Truelove’s grandfather’s ominous last words.
But where to even start? Effie’s grandfather
was of the magic variety, but Effie’s father
refused to allow Effie’s grandfather to dis-
cuss anything related to magic. Left with
only grief and anger, Effie sets out to retrieve
her grandfather’s books and possessions, the
keys to her quest. Of course, her father (who
has refused to discuss magic since his wife
disappeared in the “worldquake”) doesn’t
understand the urgency of the search, and
forces her back into school, where some un-
expected friends became important allies.
Maximilian, Wolf, and Effie, with the help
of her grandfather’s magical “boons,” embark
on a epic adventure to figure out the garbled
clues of her grandfather’s final request. Filled
with fantastical events and flourishes of intri-
cate detail, this middle-grade series starter is
tailor-made for Harry Potters fans: it features
an array of unique and likable characters
aiding a hero in an adventure of a lifetime.
The End of the Wild.
By Nicole Helget.
Apr. 2017. 272p. Little, Brown, $16.99
(9780316245111); e-book, $9.99 (9780316245128).
Incredible things can be found in the
woods if you know where to look. Fern loves
wandering among the trees, which remind
her of her mother and help feed her fam-
ily while Toivo, her stepfather, is between
jobs. The past year has been tough on them
all since the accident took Fern’s mother
and baby brother, but
Fern helps Toivo by cook-
ing, minding her two little
brothers, and foraging for
food. It’s a lot of pressure
for a sixth-grader, and
the calls from bill collec-
tors and Child Protective
Services only add to her
worries. When a fracking company comes
to town with plans to turn her woods into
a wastewater pond, Fern decides to use her
STEM fair project to showcase the useful
flora the community would lose if the frack-
ers chop down the trees. Helget (Wonder at
the Edge of the World, 2015) has penned a
rich narrative laced with astute observations
on poverty, grief, forgiveness, and environ-
mental concerns. Many stories would buckle
under such weighty themes, but Fern proves
a stalwart protagonist who bears this load ad-
mirably. Her fortitude and big heart give the
story a determined hopefulness, even as she
comes to realize many of life’s problems don’t
have simple or straightforward solutions. An
uncommonly fine account of perseverance
and understanding in the face of adversity.
The Explorers: The Door in the Alley.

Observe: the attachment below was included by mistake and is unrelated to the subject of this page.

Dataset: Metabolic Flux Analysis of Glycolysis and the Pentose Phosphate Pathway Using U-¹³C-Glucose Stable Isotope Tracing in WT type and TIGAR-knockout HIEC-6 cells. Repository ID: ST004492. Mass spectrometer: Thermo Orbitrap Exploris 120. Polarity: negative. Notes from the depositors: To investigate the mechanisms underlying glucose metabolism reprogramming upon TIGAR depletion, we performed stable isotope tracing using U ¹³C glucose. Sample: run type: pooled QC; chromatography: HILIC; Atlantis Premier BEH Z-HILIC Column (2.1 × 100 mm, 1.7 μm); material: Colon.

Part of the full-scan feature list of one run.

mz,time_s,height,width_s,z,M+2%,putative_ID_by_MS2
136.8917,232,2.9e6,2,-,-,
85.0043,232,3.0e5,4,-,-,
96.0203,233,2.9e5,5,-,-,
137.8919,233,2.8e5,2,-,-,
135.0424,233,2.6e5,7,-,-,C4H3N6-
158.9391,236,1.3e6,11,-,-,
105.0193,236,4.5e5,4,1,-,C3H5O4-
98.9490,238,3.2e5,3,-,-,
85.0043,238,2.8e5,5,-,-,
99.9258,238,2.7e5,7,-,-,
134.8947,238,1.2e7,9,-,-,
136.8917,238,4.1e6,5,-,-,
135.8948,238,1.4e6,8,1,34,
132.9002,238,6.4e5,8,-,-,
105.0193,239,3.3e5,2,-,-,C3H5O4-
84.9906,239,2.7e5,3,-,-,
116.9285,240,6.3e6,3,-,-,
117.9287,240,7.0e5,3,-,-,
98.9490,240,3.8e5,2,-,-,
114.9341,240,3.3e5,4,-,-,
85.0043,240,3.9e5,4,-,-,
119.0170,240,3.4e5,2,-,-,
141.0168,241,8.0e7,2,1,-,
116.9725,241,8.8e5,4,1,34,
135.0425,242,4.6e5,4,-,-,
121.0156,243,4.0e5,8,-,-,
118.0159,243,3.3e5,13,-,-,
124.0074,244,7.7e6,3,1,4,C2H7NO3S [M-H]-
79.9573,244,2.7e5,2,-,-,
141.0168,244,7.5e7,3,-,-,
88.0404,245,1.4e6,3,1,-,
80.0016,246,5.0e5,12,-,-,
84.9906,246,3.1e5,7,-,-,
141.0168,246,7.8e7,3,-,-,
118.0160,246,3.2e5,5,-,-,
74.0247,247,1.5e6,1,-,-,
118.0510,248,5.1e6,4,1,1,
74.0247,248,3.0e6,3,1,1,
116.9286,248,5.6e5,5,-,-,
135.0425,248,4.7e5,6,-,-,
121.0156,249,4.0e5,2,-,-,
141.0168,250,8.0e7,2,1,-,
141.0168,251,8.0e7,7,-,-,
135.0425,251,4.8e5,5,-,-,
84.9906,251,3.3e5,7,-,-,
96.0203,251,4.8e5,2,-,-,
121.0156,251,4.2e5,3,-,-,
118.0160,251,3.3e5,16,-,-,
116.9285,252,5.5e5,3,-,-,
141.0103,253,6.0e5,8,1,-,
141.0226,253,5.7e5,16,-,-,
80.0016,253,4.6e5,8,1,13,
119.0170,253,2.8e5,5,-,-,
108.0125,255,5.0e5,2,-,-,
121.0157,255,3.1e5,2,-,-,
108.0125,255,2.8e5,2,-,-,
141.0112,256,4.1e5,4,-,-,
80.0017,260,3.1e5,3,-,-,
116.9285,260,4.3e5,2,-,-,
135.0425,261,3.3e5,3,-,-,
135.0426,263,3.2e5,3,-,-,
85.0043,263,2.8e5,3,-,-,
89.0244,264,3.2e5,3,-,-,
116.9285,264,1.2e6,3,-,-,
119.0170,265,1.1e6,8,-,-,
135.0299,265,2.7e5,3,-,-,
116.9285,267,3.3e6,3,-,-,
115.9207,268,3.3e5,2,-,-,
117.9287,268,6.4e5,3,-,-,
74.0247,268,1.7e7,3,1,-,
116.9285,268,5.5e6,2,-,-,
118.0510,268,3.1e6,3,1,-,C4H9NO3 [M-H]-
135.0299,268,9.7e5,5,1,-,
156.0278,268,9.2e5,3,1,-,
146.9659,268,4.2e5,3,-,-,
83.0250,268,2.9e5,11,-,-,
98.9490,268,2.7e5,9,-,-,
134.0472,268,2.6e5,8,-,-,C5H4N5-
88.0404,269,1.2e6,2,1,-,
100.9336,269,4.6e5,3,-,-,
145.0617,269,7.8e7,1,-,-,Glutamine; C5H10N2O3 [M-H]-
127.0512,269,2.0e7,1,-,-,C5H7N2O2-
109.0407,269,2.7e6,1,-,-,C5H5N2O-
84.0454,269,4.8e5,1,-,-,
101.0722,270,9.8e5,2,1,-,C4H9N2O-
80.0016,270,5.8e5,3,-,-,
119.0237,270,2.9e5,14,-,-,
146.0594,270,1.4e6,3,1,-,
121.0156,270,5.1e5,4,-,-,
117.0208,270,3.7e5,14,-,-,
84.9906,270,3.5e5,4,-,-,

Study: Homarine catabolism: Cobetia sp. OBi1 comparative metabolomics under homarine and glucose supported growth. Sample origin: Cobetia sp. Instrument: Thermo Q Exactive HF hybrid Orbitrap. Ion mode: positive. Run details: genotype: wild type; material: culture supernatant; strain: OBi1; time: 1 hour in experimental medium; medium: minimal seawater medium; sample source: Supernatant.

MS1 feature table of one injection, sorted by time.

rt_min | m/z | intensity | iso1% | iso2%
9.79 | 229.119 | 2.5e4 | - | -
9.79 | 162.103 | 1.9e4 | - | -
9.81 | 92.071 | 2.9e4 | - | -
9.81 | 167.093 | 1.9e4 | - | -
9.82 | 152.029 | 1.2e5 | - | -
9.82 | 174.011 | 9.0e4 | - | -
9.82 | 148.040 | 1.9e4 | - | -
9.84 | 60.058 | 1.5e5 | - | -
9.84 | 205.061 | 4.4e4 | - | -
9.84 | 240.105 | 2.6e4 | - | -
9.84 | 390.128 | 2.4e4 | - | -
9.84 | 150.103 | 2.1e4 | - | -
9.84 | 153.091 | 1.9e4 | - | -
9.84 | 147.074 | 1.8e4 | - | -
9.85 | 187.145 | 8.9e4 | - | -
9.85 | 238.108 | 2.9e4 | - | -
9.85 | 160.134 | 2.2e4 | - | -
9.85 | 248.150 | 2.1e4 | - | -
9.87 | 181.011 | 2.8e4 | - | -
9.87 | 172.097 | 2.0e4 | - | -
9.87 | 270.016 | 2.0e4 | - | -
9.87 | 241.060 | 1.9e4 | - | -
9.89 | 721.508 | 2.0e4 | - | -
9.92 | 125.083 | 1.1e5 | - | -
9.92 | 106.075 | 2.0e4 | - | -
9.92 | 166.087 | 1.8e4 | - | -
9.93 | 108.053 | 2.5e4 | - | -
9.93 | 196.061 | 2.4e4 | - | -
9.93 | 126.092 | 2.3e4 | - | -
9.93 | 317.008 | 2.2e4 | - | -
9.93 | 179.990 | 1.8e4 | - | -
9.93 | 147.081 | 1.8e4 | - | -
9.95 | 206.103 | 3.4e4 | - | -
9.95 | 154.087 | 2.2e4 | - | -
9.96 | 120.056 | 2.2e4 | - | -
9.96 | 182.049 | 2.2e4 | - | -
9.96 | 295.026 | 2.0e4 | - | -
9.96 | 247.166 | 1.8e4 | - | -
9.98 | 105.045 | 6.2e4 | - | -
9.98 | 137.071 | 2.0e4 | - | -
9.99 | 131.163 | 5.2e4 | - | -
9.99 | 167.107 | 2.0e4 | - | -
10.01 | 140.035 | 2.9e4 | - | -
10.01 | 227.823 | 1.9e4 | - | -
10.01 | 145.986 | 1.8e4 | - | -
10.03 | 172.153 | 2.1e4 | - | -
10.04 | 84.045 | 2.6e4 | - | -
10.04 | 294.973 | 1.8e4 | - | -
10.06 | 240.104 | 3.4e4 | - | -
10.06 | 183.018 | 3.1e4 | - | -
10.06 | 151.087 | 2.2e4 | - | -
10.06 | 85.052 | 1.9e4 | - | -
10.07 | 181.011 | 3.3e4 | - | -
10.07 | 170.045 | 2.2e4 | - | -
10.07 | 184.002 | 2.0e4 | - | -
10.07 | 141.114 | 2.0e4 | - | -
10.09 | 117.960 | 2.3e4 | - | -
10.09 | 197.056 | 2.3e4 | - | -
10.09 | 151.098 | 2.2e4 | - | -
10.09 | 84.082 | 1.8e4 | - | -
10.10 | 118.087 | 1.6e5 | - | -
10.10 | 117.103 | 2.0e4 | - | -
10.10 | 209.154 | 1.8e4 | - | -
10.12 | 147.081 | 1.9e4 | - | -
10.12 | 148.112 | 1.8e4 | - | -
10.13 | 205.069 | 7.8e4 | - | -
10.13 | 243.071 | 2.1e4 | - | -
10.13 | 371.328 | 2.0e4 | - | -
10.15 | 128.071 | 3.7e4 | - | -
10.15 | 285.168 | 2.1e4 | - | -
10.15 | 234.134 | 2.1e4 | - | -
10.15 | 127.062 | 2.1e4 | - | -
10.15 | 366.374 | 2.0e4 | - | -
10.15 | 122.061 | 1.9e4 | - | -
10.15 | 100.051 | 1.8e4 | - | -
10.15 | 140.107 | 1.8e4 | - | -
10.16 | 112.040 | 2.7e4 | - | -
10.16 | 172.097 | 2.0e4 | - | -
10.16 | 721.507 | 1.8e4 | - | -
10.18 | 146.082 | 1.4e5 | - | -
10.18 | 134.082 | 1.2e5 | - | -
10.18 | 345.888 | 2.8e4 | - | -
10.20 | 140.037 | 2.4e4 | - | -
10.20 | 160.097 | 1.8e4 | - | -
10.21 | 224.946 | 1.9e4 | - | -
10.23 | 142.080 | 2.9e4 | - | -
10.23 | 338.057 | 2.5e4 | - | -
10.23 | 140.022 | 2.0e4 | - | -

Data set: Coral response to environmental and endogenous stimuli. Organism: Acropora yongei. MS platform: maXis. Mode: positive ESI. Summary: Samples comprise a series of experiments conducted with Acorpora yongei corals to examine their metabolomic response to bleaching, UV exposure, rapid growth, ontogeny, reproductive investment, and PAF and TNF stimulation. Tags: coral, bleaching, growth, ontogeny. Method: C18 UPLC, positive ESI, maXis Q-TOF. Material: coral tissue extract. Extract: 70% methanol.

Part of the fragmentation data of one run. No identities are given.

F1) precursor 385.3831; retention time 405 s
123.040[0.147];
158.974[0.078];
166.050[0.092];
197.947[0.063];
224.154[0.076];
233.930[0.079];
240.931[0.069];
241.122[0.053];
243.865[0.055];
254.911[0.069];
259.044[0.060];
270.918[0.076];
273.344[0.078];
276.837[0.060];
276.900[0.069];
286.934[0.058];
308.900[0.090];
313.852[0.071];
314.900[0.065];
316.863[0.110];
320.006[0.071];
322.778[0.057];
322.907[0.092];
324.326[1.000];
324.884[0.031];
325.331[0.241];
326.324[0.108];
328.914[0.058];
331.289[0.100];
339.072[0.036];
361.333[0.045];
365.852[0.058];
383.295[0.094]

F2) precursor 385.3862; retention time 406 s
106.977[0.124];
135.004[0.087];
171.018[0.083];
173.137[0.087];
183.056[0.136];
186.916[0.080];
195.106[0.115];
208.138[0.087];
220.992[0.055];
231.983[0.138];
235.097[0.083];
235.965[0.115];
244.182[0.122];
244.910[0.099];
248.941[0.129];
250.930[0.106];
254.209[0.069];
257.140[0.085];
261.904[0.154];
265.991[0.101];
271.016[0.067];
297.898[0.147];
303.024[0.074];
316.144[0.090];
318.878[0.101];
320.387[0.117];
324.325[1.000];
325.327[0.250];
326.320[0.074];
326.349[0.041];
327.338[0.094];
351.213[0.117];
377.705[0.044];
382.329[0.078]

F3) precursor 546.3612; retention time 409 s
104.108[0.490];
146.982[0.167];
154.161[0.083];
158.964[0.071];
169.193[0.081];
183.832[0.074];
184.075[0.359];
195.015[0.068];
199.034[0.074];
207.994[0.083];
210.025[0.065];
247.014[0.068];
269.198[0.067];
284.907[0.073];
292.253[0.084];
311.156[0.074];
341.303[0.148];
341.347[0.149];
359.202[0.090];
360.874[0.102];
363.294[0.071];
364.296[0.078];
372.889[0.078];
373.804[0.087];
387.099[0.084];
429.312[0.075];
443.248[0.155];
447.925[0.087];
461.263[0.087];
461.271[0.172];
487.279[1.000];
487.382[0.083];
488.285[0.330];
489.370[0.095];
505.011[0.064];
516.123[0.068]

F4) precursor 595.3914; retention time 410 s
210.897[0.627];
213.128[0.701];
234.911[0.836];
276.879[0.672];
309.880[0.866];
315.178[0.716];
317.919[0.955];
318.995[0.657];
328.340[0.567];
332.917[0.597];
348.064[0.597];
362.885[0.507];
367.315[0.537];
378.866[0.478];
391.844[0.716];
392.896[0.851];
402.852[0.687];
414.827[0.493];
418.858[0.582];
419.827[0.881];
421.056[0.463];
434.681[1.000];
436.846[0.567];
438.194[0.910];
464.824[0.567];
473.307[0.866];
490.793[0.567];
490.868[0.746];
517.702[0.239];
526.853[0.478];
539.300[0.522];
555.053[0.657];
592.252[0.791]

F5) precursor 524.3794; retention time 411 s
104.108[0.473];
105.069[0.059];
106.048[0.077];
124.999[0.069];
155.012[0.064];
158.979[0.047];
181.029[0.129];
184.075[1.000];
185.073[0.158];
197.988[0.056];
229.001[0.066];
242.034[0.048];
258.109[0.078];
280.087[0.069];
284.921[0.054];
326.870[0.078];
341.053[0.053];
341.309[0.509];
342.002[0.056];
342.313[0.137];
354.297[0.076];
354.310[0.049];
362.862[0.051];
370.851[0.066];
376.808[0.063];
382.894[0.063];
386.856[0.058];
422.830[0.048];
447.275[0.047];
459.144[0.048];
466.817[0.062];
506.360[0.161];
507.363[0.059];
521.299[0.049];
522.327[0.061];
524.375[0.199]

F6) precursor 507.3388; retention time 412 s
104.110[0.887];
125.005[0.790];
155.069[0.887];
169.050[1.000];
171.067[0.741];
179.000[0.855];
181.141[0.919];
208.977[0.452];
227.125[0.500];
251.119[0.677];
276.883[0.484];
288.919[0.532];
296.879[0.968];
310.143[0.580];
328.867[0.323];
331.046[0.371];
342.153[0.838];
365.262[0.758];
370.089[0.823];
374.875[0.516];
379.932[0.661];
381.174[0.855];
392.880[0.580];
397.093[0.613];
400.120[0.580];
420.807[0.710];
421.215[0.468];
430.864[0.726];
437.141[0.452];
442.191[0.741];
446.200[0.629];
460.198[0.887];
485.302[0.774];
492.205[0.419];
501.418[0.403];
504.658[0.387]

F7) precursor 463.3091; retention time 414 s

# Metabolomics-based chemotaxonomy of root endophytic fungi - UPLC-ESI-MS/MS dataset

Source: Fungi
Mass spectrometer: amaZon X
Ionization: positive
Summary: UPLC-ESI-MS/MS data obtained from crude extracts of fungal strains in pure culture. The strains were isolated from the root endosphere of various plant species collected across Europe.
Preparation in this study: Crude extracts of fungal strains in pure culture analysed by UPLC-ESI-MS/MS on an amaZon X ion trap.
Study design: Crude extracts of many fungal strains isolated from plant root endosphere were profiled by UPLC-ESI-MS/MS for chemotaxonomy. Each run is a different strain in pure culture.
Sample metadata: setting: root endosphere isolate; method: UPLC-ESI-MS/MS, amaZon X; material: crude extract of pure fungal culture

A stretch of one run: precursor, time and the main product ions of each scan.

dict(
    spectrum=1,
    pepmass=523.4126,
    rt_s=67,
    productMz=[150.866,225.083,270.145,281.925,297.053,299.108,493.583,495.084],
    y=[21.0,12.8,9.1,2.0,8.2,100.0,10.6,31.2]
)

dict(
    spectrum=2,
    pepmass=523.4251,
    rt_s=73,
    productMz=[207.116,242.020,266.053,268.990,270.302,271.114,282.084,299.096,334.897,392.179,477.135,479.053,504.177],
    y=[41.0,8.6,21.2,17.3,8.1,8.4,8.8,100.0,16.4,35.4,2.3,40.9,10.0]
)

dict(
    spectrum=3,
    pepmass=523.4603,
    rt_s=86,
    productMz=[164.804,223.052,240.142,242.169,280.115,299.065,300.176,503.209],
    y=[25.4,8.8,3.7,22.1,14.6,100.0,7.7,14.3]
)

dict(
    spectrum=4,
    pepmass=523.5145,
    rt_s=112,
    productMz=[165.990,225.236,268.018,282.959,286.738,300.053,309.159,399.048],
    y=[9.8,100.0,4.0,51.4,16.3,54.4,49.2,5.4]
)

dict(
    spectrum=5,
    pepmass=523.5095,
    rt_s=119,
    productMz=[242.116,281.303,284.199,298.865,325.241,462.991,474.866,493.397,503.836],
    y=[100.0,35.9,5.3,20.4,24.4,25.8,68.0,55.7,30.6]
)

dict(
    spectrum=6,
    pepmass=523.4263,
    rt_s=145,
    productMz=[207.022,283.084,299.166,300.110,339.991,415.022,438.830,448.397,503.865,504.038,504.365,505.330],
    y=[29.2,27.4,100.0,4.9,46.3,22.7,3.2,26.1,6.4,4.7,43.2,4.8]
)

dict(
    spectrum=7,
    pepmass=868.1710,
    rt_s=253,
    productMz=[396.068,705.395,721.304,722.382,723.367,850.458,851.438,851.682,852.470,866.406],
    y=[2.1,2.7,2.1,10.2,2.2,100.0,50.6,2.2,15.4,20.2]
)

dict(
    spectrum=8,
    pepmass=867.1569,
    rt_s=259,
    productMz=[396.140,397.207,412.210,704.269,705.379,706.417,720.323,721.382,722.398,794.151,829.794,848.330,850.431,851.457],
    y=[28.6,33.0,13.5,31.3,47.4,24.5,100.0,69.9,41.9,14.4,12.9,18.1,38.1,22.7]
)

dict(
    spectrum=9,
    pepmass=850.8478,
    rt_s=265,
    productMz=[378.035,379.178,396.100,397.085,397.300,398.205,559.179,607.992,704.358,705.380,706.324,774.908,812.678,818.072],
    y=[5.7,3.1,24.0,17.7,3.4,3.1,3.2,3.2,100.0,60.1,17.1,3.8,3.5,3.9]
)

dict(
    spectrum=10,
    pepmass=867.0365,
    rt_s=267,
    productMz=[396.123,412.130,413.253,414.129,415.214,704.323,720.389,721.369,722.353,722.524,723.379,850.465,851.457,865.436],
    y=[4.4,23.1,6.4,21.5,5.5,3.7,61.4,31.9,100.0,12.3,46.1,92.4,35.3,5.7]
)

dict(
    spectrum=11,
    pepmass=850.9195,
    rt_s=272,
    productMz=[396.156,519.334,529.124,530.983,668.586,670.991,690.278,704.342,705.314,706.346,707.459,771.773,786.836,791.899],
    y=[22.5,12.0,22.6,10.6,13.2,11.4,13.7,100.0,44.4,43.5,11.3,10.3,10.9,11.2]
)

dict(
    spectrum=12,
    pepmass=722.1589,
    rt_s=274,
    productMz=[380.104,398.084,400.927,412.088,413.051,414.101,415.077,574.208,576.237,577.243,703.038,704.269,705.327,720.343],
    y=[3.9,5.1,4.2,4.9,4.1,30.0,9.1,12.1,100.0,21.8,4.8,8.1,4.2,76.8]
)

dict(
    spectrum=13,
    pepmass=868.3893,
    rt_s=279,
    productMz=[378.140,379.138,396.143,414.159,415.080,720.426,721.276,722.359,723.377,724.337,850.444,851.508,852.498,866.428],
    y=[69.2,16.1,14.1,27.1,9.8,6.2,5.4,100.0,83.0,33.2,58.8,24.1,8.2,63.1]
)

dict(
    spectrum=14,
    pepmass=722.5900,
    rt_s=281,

By Adrienne Kress. Illus. by Matthew C.
Apr. 2017. 320p. Delacorte, $16.99 (9781101940051);
lib. ed., $19.99 (9781101940068); e-book, $16.99
(9781101940075). Gr. 5–8.
Two preteens are pitched into an exhilarating whirl of life-threatening danger when
they find themselves tangled in the affairs
of the “wondrous, strange, sometimes itchy”
Explorers Society. For Sebastian, a lad so buttoned up that the prospect of skipping a day
of school precipitates a panic attack, it begins
with the discovery of a puzzle box belonging
to a defunct group of explorers dubbed the
Filipendulous Five. For orphaned loner Evie,
it comes after a narrow escape from a pair of
creepily misshapen thugs. Taking on the role
of coyly obnoxious narrator, Kress provides
for her increasingly tight protagonists a notably diverse supporting cast ranging from
a female Indiana Jones (with an affinity for
animals but no people skills) to a pig wearing
a teeny hat, and strews the tale with side remarks and often tangential footnotes. Fans of
a Series of Unfortunate Events will be drawn
to this series opener—and likely unsurprised
to encounter a cliff-hanger ending with an
unfinished final sentence. Final illustrations
not seen. —John Peters
Fairest of Them All.
By Sarah Darer Littman.
May 2017. 224p. Aladdin, $17.99 (9781481451307);
paper, $7.99 (9781481451291). Gr. 3–6.
If you’ve ever wondered how much of a
helicopter mom Sleeping Beauty might become after her experience with a vengeful
witch, look no further. Aria is tired of being
smothered by her celebrity royal parents and
wants nothing more than to be a fashion designer, which is a little bit difficult when she’s
not allowed to touch needles. So what’s a girl
to do but audition for a teen fashion contest
TV show on the sly? As the lies pile up, Aria
gets more and more entangled in a thorny
briar patch of her own making. With reference to various fairy tales and more than a few
princess movies, this breezy, funny novel is a
must-read for any princess-loving kid. It’s easy
to love a princess book whose main character
wants to be successful on her own merits, but
mix in call-outs and allusions to well-loved
stories and this is a dream come true for fans
of Shannon Hale’s Princess Academy (2005)
and Melissa de la Cruz’s Isle of the Lost (2015).
By Sheela Chari.
May 2017. 272p. Abrams/Amulet, $16.95
(9781419722967). Gr. 4–7.
Twelve-year-old Myla finds herself in the
middle of a decades-old crime conspiracy
after she purchases a mysterious street-fair
necklace engraved with the Indian symbol
Om and the word, “keeper.” Chari’s (
Vanished, 2011) latest thriller is wholly original,
celebrating diversity within and between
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